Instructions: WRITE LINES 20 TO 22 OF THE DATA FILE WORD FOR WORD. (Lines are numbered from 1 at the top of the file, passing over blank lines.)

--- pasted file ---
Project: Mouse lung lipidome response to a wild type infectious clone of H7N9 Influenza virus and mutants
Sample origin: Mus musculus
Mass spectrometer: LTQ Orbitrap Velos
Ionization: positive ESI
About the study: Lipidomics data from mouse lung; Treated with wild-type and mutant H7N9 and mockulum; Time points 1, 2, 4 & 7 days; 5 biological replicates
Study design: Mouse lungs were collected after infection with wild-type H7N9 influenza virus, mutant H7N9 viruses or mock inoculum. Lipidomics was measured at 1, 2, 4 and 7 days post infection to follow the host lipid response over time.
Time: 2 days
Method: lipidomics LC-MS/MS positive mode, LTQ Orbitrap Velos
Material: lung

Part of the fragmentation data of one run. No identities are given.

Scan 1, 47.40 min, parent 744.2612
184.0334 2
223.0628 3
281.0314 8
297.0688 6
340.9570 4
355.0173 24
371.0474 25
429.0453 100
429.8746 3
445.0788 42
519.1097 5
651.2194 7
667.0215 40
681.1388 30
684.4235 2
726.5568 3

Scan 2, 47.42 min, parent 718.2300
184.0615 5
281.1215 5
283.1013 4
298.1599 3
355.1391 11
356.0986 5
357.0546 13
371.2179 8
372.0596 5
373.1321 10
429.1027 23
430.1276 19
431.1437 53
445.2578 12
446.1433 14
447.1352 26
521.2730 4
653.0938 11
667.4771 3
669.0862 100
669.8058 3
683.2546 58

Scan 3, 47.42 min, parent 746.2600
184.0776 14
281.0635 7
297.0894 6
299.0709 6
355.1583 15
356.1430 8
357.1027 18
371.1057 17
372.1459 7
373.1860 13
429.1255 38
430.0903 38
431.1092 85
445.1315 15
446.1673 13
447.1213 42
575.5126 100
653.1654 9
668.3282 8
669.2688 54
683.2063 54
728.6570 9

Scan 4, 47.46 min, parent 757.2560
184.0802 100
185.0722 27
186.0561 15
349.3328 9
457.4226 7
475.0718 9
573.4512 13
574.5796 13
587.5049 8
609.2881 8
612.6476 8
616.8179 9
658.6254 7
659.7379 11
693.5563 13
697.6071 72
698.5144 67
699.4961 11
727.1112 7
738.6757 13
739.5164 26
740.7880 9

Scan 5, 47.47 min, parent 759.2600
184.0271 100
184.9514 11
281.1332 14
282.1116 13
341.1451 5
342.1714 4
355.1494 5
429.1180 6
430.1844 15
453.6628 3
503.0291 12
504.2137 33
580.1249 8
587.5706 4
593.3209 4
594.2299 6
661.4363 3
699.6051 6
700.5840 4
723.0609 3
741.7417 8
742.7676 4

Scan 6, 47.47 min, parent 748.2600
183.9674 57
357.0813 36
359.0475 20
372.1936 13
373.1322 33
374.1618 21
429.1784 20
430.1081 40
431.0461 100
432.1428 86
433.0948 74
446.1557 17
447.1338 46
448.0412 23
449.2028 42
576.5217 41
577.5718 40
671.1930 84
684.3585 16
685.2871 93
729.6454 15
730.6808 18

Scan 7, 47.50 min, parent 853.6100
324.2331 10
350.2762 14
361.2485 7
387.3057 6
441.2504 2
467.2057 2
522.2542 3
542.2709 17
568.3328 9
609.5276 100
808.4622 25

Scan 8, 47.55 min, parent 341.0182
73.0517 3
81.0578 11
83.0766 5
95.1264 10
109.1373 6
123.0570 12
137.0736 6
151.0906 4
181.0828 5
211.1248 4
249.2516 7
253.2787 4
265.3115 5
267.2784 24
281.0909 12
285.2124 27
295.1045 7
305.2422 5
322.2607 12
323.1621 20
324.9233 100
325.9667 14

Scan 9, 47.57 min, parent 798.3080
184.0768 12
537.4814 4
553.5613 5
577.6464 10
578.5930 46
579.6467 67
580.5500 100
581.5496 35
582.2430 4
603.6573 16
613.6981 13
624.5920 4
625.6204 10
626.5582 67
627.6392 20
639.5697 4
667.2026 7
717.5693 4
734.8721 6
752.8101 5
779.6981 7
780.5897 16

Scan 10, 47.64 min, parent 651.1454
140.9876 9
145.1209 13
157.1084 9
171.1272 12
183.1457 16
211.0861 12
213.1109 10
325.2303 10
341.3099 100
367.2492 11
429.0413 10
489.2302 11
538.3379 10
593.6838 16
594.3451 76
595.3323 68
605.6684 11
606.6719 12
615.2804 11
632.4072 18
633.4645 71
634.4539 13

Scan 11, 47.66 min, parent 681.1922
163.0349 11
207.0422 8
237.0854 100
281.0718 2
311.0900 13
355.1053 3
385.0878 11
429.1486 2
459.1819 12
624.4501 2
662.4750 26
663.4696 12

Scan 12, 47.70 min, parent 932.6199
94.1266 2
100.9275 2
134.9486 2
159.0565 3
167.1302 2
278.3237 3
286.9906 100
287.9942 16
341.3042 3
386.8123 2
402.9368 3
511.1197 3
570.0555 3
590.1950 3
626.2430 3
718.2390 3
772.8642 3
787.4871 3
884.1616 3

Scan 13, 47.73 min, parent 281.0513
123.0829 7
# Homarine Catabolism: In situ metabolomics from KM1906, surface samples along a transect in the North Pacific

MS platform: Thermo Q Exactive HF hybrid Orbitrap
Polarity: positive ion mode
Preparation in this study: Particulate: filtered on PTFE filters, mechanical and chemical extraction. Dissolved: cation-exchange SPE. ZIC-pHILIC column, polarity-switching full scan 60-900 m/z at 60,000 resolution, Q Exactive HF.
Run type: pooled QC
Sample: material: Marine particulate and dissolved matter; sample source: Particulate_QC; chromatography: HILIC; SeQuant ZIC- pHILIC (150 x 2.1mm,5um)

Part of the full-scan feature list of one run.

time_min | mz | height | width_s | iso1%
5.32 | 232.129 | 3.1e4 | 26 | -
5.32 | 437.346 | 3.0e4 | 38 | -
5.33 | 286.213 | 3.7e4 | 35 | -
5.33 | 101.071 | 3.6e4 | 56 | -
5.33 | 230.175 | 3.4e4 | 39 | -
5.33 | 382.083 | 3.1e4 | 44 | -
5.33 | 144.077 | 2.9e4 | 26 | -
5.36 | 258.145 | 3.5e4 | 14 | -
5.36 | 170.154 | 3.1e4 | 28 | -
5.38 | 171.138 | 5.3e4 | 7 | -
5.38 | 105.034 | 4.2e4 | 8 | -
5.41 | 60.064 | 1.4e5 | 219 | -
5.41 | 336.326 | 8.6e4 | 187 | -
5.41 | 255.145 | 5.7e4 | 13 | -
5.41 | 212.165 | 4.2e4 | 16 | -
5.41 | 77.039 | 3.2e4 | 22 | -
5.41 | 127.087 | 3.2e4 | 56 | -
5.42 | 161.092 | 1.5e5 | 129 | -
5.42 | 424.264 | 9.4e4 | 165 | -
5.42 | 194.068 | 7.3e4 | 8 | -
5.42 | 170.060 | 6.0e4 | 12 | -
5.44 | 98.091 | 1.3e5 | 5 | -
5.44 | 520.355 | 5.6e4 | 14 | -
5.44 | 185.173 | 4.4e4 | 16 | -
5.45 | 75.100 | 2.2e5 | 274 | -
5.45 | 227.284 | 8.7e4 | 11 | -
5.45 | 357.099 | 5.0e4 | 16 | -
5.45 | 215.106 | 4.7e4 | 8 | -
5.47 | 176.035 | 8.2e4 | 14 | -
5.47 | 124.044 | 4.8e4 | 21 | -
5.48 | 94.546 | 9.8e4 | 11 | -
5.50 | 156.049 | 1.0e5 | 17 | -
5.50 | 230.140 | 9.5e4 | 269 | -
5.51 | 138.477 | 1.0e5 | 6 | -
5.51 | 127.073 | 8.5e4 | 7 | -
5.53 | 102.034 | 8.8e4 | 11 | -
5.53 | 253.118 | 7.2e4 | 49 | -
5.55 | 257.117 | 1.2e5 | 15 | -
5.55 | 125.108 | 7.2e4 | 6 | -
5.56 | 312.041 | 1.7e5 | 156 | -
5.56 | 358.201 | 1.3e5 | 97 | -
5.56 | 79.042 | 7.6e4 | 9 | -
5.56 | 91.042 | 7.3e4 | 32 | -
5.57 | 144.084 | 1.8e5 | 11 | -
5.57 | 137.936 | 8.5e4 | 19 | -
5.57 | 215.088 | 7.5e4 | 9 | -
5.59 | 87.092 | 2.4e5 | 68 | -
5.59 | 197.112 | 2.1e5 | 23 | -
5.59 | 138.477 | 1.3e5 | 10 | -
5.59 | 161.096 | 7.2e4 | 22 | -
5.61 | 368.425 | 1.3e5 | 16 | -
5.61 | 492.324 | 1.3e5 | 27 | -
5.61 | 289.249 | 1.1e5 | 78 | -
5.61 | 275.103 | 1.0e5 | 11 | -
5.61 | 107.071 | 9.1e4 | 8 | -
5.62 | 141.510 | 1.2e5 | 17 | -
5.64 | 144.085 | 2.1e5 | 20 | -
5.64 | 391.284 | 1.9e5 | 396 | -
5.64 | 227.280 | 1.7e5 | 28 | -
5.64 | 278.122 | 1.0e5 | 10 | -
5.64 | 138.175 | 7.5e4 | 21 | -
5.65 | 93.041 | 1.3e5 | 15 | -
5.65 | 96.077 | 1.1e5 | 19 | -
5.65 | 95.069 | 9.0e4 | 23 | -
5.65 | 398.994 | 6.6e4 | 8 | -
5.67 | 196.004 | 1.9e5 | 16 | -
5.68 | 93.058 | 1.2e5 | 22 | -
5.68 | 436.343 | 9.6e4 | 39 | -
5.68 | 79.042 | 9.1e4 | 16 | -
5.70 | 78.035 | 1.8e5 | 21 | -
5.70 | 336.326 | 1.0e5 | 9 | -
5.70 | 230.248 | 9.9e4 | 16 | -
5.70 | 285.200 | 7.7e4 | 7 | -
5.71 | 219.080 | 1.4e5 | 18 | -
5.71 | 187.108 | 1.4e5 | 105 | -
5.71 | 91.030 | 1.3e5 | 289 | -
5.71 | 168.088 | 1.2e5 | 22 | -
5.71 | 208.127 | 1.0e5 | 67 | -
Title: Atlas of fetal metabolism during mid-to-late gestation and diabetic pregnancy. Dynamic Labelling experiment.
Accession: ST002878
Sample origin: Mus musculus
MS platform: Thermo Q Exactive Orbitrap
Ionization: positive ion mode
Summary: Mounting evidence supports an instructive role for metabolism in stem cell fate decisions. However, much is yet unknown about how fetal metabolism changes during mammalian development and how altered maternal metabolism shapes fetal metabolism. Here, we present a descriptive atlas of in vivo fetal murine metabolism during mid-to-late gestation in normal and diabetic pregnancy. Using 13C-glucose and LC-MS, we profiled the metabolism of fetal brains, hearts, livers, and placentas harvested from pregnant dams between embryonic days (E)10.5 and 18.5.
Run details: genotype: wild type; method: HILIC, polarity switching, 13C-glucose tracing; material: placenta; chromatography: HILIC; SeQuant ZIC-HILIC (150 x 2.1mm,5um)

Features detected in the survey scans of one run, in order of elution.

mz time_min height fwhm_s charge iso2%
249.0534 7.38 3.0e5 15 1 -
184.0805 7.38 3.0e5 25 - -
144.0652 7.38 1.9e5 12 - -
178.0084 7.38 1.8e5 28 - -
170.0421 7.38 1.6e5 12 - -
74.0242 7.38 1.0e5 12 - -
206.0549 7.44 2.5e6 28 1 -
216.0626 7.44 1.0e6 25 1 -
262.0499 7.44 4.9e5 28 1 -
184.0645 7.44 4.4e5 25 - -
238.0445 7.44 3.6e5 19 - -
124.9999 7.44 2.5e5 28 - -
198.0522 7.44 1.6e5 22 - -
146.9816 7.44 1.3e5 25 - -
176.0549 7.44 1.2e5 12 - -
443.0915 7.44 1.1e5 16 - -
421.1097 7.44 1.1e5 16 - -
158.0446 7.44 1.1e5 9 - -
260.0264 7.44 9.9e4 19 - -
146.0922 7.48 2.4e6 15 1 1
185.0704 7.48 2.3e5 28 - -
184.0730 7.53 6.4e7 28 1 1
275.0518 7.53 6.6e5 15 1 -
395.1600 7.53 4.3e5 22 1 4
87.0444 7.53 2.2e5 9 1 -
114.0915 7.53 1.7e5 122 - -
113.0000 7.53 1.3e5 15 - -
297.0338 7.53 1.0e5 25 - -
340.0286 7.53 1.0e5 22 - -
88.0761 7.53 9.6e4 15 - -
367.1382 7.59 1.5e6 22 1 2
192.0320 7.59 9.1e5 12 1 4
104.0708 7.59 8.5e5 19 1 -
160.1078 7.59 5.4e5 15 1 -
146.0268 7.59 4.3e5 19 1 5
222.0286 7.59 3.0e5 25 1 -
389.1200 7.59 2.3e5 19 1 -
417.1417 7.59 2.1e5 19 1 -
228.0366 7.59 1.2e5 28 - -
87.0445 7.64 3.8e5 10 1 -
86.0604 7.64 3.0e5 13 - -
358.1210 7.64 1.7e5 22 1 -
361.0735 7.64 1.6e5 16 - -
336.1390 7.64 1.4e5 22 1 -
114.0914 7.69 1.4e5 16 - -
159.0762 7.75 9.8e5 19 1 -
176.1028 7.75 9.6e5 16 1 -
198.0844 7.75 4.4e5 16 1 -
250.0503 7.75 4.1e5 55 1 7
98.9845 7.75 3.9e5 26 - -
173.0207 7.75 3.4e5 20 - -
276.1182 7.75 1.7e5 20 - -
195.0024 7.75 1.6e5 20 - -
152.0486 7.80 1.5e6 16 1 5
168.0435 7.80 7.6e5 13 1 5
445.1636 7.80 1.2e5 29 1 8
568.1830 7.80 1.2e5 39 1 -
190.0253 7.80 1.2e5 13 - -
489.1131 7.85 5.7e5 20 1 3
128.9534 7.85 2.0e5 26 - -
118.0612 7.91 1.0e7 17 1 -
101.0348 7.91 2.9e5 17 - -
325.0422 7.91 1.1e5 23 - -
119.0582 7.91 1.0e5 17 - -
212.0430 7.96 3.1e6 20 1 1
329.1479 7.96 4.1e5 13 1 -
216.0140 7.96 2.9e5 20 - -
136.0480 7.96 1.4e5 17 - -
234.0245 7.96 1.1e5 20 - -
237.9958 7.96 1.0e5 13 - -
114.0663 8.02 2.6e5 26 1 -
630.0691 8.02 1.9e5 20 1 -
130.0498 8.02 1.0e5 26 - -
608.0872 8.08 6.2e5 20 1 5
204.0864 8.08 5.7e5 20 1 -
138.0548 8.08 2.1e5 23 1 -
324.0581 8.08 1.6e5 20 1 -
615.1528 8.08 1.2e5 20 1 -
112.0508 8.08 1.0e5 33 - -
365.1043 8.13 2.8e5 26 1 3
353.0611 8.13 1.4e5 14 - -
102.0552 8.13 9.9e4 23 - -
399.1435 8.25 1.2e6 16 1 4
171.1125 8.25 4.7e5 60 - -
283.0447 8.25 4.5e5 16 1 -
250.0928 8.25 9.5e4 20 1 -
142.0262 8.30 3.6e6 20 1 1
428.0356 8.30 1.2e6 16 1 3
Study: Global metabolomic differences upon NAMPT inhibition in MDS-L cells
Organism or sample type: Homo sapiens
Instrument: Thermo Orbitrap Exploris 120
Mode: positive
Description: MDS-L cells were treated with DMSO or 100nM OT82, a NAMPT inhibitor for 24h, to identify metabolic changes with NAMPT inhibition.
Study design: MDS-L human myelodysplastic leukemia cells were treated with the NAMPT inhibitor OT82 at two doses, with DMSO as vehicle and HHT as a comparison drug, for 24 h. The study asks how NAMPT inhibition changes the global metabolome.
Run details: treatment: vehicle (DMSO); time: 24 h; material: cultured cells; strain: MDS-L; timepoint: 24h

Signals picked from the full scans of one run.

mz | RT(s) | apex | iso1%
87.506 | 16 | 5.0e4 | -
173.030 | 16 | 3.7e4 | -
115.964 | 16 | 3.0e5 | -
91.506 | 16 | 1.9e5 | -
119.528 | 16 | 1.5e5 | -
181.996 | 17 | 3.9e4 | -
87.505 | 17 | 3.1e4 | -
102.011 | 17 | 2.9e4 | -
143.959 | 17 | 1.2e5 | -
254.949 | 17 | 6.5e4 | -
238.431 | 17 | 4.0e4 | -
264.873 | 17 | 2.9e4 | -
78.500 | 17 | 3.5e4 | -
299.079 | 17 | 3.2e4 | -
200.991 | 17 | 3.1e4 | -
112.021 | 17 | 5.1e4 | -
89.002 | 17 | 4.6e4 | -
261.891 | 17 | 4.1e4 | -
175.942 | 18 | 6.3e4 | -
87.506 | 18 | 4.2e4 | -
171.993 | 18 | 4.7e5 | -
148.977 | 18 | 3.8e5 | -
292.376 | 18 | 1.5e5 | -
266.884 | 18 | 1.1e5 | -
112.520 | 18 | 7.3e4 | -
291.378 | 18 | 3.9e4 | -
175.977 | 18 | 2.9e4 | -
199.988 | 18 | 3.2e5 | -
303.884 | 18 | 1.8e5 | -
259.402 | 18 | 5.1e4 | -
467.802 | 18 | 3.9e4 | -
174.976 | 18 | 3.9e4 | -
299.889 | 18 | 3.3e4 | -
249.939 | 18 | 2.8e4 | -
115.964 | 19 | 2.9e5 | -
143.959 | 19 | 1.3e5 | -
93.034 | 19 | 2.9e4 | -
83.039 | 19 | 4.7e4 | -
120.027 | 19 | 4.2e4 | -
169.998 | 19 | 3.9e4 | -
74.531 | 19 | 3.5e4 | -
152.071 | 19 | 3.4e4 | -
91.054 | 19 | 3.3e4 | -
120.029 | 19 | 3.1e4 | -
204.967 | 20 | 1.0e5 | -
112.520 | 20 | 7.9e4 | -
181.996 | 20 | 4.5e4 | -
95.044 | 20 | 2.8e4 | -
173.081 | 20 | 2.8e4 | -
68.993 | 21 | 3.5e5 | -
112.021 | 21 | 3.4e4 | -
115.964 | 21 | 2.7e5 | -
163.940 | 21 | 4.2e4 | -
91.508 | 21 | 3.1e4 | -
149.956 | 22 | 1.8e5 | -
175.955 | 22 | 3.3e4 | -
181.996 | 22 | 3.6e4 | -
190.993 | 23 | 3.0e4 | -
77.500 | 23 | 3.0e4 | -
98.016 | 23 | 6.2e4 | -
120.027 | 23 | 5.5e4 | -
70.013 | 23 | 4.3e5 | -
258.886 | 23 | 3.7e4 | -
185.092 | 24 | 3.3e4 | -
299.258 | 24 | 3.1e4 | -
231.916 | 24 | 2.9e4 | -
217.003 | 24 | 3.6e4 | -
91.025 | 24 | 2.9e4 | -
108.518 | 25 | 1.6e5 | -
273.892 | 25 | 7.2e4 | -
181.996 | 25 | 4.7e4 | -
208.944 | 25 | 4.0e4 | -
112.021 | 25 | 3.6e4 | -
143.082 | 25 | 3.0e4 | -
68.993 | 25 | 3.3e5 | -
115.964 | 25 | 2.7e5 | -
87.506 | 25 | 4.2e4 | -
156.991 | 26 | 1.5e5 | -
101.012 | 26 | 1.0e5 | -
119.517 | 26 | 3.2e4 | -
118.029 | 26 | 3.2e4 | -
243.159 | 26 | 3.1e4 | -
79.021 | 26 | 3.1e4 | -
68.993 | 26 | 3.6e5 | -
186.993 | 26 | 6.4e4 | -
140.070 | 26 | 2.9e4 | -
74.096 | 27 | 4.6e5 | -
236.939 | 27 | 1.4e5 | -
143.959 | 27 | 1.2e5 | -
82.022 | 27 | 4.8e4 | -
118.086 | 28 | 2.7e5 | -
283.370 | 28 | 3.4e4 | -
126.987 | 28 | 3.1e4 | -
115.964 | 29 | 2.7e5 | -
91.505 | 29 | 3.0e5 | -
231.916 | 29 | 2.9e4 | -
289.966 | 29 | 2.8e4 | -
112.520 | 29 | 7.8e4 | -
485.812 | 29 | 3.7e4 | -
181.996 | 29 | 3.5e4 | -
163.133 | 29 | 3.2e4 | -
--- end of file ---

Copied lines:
429.8746 3
445.0788 42
519.1097 5